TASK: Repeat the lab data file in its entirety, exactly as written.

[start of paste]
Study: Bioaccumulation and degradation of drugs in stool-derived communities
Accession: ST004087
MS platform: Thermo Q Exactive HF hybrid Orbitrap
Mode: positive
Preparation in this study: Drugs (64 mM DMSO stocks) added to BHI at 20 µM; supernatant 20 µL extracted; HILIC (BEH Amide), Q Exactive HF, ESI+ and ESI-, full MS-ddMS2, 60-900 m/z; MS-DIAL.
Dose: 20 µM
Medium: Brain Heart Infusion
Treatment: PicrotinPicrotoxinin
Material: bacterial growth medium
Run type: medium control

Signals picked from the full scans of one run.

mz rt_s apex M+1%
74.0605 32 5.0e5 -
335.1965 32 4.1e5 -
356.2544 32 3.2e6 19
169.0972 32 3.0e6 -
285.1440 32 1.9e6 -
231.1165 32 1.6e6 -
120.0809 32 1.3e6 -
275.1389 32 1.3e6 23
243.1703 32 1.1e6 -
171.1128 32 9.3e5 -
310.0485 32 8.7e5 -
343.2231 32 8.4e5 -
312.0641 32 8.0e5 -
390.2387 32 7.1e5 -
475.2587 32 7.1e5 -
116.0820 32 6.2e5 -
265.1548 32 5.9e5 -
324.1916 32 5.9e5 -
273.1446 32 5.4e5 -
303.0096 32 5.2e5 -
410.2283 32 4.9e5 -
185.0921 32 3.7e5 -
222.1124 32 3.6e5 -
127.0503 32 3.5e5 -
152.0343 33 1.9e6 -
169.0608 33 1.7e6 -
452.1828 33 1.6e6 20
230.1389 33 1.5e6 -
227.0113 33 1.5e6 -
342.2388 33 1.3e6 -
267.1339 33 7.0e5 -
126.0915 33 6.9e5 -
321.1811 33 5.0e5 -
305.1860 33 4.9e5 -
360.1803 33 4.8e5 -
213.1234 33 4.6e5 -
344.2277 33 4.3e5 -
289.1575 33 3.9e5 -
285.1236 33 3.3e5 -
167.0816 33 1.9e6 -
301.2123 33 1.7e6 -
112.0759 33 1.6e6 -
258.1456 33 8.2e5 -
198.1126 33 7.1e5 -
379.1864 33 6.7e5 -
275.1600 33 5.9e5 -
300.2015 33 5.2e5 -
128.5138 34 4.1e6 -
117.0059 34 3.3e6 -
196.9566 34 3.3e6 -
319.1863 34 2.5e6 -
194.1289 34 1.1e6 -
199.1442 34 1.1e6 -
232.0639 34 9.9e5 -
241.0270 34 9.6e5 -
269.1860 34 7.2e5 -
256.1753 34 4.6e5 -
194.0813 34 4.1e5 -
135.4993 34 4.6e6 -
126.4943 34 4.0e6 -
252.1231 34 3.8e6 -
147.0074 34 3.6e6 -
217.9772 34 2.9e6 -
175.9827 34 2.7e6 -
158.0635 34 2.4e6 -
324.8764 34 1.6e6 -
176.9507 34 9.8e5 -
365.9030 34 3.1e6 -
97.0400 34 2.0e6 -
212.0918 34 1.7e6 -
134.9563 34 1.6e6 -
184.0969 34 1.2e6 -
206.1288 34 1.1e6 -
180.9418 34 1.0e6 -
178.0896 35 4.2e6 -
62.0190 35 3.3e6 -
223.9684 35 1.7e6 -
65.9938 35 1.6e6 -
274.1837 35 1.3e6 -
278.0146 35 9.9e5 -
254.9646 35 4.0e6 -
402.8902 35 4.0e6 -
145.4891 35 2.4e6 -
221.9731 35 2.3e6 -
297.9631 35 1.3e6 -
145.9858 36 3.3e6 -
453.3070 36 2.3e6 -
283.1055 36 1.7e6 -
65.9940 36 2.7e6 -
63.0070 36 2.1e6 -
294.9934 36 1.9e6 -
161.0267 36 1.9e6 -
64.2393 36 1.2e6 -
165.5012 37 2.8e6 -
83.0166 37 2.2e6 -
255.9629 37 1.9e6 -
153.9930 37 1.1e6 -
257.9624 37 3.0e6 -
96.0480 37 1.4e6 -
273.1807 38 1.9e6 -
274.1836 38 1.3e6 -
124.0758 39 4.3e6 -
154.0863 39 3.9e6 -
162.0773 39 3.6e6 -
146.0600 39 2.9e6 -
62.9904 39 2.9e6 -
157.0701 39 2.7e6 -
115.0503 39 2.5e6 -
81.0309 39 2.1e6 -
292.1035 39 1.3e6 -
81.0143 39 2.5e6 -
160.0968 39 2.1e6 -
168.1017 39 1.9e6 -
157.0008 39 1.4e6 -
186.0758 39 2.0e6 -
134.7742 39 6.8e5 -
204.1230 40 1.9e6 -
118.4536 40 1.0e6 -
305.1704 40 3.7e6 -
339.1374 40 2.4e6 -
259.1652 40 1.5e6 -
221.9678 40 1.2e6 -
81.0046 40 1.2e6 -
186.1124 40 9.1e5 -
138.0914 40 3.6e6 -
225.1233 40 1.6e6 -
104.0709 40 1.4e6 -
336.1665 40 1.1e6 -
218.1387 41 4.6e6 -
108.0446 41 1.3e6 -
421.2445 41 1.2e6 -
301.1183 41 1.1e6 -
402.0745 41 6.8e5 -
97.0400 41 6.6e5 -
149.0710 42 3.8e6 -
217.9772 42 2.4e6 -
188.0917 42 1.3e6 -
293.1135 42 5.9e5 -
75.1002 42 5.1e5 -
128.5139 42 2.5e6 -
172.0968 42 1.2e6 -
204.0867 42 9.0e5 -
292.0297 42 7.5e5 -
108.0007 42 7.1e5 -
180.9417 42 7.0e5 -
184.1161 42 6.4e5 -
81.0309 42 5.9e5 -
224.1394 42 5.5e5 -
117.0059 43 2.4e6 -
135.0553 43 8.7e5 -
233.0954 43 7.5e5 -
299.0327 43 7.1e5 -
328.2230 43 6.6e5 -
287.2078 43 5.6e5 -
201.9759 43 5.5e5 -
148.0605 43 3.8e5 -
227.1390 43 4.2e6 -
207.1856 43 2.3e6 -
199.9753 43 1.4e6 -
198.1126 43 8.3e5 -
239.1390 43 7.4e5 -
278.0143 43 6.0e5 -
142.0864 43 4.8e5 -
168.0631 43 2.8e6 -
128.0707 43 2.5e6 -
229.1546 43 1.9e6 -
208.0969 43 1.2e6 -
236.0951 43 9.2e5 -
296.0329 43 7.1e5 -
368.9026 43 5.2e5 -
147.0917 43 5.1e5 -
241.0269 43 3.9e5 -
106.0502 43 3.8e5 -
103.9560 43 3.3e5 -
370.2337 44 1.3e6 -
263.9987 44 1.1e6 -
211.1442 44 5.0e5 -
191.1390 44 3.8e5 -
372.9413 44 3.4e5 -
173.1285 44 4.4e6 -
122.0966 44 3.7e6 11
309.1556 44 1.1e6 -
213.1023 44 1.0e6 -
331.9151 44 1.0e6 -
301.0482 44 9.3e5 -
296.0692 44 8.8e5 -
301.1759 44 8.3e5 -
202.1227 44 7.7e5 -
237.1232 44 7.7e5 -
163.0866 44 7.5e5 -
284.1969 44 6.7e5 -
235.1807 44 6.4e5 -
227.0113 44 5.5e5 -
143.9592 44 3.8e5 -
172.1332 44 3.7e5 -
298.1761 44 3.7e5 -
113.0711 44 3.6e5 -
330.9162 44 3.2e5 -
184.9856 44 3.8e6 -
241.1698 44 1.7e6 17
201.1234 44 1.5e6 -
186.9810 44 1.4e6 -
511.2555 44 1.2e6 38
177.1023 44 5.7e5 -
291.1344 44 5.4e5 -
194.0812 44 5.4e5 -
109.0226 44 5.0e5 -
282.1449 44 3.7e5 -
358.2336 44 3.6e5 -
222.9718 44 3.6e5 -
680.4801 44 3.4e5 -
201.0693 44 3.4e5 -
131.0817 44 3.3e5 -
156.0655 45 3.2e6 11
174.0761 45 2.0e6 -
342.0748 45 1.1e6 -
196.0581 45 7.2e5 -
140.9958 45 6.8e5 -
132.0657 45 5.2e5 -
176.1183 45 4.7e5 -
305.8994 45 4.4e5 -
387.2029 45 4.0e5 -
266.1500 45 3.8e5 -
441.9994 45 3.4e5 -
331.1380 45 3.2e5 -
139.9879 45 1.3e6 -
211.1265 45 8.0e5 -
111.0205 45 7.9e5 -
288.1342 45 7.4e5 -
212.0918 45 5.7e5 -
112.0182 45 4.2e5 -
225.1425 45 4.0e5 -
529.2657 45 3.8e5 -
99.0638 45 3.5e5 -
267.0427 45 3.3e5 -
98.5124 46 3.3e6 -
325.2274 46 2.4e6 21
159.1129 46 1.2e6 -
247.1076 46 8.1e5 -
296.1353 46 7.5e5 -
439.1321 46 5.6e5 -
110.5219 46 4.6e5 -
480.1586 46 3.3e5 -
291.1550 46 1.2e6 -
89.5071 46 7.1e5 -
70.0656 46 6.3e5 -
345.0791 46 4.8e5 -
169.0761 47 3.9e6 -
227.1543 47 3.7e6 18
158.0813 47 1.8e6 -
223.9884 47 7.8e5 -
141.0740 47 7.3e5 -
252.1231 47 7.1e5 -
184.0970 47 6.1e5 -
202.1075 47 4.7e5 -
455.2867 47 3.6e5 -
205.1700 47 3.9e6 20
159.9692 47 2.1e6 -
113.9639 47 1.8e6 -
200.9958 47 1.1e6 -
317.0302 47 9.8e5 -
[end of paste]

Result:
Study: Bioaccumulation and degradation of drugs in stool-derived communities
Accession: ST004087
MS platform: Thermo Q Exactive HF hybrid Orbitrap
Mode: positive
Preparation in this study: Drugs (64 mM DMSO stocks) added to BHI at 20 µM; supernatant 20 µL extracted; HILIC (BEH Amide), Q Exactive HF, ESI+ and ESI-, full MS-ddMS2, 60-900 m/z; MS-DIAL.
Dose: 20 µM
Medium: Brain Heart Infusion
Treatment: PicrotinPicrotoxinin
Material: bacterial growth medium
Run type: medium control

Signals picked from the full scans of one run.

mz rt_s apex M+1%
74.0605 32 5.0e5 -
335.1965 32 4.1e5 -
356.2544 32 3.2e6 19
169.0972 32 3.0e6 -
285.1440 32 1.9e6 -
231.1165 32 1.6e6 -
120.0809 32 1.3e6 -
275.1389 32 1.3e6 23
243.1703 32 1.1e6 -
171.1128 32 9.3e5 -
310.0485 32 8.7e5 -
343.2231 32 8.4e5 -
312.0641 32 8.0e5 -
390.2387 32 7.1e5 -
475.2587 32 7.1e5 -
116.0820 32 6.2e5 -
265.1548 32 5.9e5 -
324.1916 32 5.9e5 -
273.1446 32 5.4e5 -
303.0096 32 5.2e5 -
410.2283 32 4.9e5 -
185.0921 32 3.7e5 -
222.1124 32 3.6e5 -
127.0503 32 3.5e5 -
152.0343 33 1.9e6 -
169.0608 33 1.7e6 -
452.1828 33 1.6e6 20
230.1389 33 1.5e6 -
227.0113 33 1.5e6 -
342.2388 33 1.3e6 -
267.1339 33 7.0e5 -
126.0915 33 6.9e5 -
321.1811 33 5.0e5 -
305.1860 33 4.9e5 -
360.1803 33 4.8e5 -
213.1234 33 4.6e5 -
344.2277 33 4.3e5 -
289.1575 33 3.9e5 -
285.1236 33 3.3e5 -
167.0816 33 1.9e6 -
301.2123 33 1.7e6 -
112.0759 33 1.6e6 -
258.1456 33 8.2e5 -
198.1126 33 7.1e5 -
379.1864 33 6.7e5 -
275.1600 33 5.9e5 -
300.2015 33 5.2e5 -
128.5138 34 4.1e6 -
117.0059 34 3.3e6 -
196.9566 34 3.3e6 -
319.1863 34 2.5e6 -
194.1289 34 1.1e6 -
199.1442 34 1.1e6 -
232.0639 34 9.9e5 -
241.0270 34 9.6e5 -
269.1860 34 7.2e5 -
256.1753 34 4.6e5 -
194.0813 34 4.1e5 -
135.4993 34 4.6e6 -
126.4943 34 4.0e6 -
252.1231 34 3.8e6 -
147.0074 34 3.6e6 -
217.9772 34 2.9e6 -
175.9827 34 2.7e6 -
158.0635 34 2.4e6 -
324.8764 34 1.6e6 -
176.9507 34 9.8e5 -
365.9030 34 3.1e6 -
97.0400 34 2.0e6 -
212.0918 34 1.7e6 -
134.9563 34 1.6e6 -
184.0969 34 1.2e6 -
206.1288 34 1.1e6 -
180.9418 34 1.0e6 -
178.0896 35 4.2e6 -
62.0190 35 3.3e6 -
223.9684 35 1.7e6 -
65.9938 35 1.6e6 -
274.1837 35 1.3e6 -
278.0146 35 9.9e5 -
254.9646 35 4.0e6 -
402.8902 35 4.0e6 -
145.4891 35 2.4e6 -
221.9731 35 2.3e6 -
297.9631 35 1.3e6 -
145.9858 36 3.3e6 -
453.3070 36 2.3e6 -
283.1055 36 1.7e6 -
65.9940 36 2.7e6 -
63.0070 36 2.1e6 -
294.9934 36 1.9e6 -
161.0267 36 1.9e6 -
64.2393 36 1.2e6 -
165.5012 37 2.8e6 -
83.0166 37 2.2e6 -
255.9629 37 1.9e6 -
153.9930 37 1.1e6 -
257.9624 37 3.0e6 -
96.0480 37 1.4e6 -
273.1807 38 1.9e6 -
274.1836 38 1.3e6 -
124.0758 39 4.3e6 -
154.0863 39 3.9e6 -
162.0773 39 3.6e6 -
146.0600 39 2.9e6 -
62.9904 39 2.9e6 -
157.0701 39 2.7e6 -
115.0503 39 2.5e6 -
81.0309 39 2.1e6 -
292.1035 39 1.3e6 -
81.0143 39 2.5e6 -
160.0968 39 2.1e6 -
168.1017 39 1.9e6 -
157.0008 39 1.4e6 -
186.0758 39 2.0e6 -
134.7742 39 6.8e5 -
204.1230 40 1.9e6 -
118.4536 40 1.0e6 -
305.1704 40 3.7e6 -
339.1374 40 2.4e6 -
259.1652 40 1.5e6 -
221.9678 40 1.2e6 -
81.0046 40 1.2e6 -
186.1124 40 9.1e5 -
138.0914 40 3.6e6 -
225.1233 40 1.6e6 -
104.0709 40 1.4e6 -
336.1665 40 1.1e6 -
218.1387 41 4.6e6 -
108.0446 41 1.3e6 -
421.2445 41 1.2e6 -
301.1183 41 1.1e6 -
402.0745 41 6.8e5 -
97.0400 41 6.6e5 -
149.0710 42 3.8e6 -
217.9772 42 2.4e6 -
188.0917 42 1.3e6 -
293.1135 42 5.9e5 -
75.1002 42 5.1e5 -
128.5139 42 2.5e6 -
172.0968 42 1.2e6 -
204.0867 42 9.0e5 -
292.0297 42 7.5e5 -
108.0007 42 7.1e5 -
180.9417 42 7.0e5 -
184.1161 42 6.4e5 -
81.0309 42 5.9e5 -
224.1394 42 5.5e5 -
117.0059 43 2.4e6 -
135.0553 43 8.7e5 -
233.0954 43 7.5e5 -
299.0327 43 7.1e5 -
328.2230 43 6.6e5 -
287.2078 43 5.6e5 -
201.9759 43 5.5e5 -
148.0605 43 3.8e5 -
227.1390 43 4.2e6 -
207.1856 43 2.3e6 -
199.9753 43 1.4e6 -
198.1126 43 8.3e5 -
239.1390 43 7.4e5 -
278.0143 43 6.0e5 -
142.0864 43 4.8e5 -
168.0631 43 2.8e6 -
128.0707 43 2.5e6 -
229.1546 43 1.9e6 -
208.0969 43 1.2e6 -
236.0951 43 9.2e5 -
296.0329 43 7.1e5 -
368.9026 43 5.2e5 -
147.0917 43 5.1e5 -
241.0269 43 3.9e5 -
106.0502 43 3.8e5 -
103.9560 43 3.3e5 -
370.2337 44 1.3e6 -
263.9987 44 1.1e6 -
211.1442 44 5.0e5 -
191.1390 44 3.8e5 -
372.9413 44 3.4e5 -
173.1285 44 4.4e6 -
122.0966 44 3.7e6 11
309.1556 44 1.1e6 -
213.1023 44 1.0e6 -
331.9151 44 1.0e6 -
301.0482 44 9.3e5 -
296.0692 44 8.8e5 -
301.1759 44 8.3e5 -
202.1227 44 7.7e5 -
237.1232 44 7.7e5 -
163.0866 44 7.5e5 -
284.1969 44 6.7e5 -
235.1807 44 6.4e5 -
227.0113 44 5.5e5 -
143.9592 44 3.8e5 -
172.1332 44 3.7e5 -
298.1761 44 3.7e5 -
113.0711 44 3.6e5 -
330.9162 44 3.2e5 -
184.9856 44 3.8e6 -
241.1698 44 1.7e6 17
201.1234 44 1.5e6 -
186.9810 44 1.4e6 -
511.2555 44 1.2e6 38
177.1023 44 5.7e5 -
291.1344 44 5.4e5 -
194.0812 44 5.4e5 -
109.0226 44 5.0e5 -
282.1449 44 3.7e5 -
358.2336 44 3.6e5 -
222.9718 44 3.6e5 -
680.4801 44 3.4e5 -
201.0693 44 3.4e5 -
131.0817 44 3.3e5 -
156.0655 45 3.2e6 11
174.0761 45 2.0e6 -
342.0748 45 1.1e6 -
196.0581 45 7.2e5 -
140.9958 45 6.8e5 -
132.0657 45 5.2e5 -
176.1183 45 4.7e5 -
305.8994 45 4.4e5 -
387.2029 45 4.0e5 -
266.1500 45 3.8e5 -
441.9994 45 3.4e5 -
331.1380 45 3.2e5 -
139.9879 45 1.3e6 -
211.1265 45 8.0e5 -
111.0205 45 7.9e5 -
288.1342 45 7.4e5 -
212.0918 45 5.7e5 -
112.0182 45 4.2e5 -
225.1425 45 4.0e5 -
529.2657 45 3.8e5 -
99.0638 45 3.5e5 -
267.0427 45 3.3e5 -
98.5124 46 3.3e6 -
325.2274 46 2.4e6 21
159.1129 46 1.2e6 -
247.1076 46 8.1e5 -
296.1353 46 7.5e5 -
439.1321 46 5.6e5 -
110.5219 46 4.6e5 -
480.1586 46 3.3e5 -
291.1550 46 1.2e6 -
89.5071 46 7.1e5 -
70.0656 46 6.3e5 -
345.0791 46 4.8e5 -
169.0761 47 3.9e6 -
227.1543 47 3.7e6 18
158.0813 47 1.8e6 -
223.9884 47 7.8e5 -
141.0740 47 7.3e5 -
252.1231 47 7.1e5 -
184.0970 47 6.1e5 -
202.1075 47 4.7e5 -
455.2867 47 3.6e5 -
205.1700 47 3.9e6 20
159.9692 47 2.1e6 -
113.9639 47 1.8e6 -
200.9958 47 1.1e6 -
317.0302 47 9.8e5 -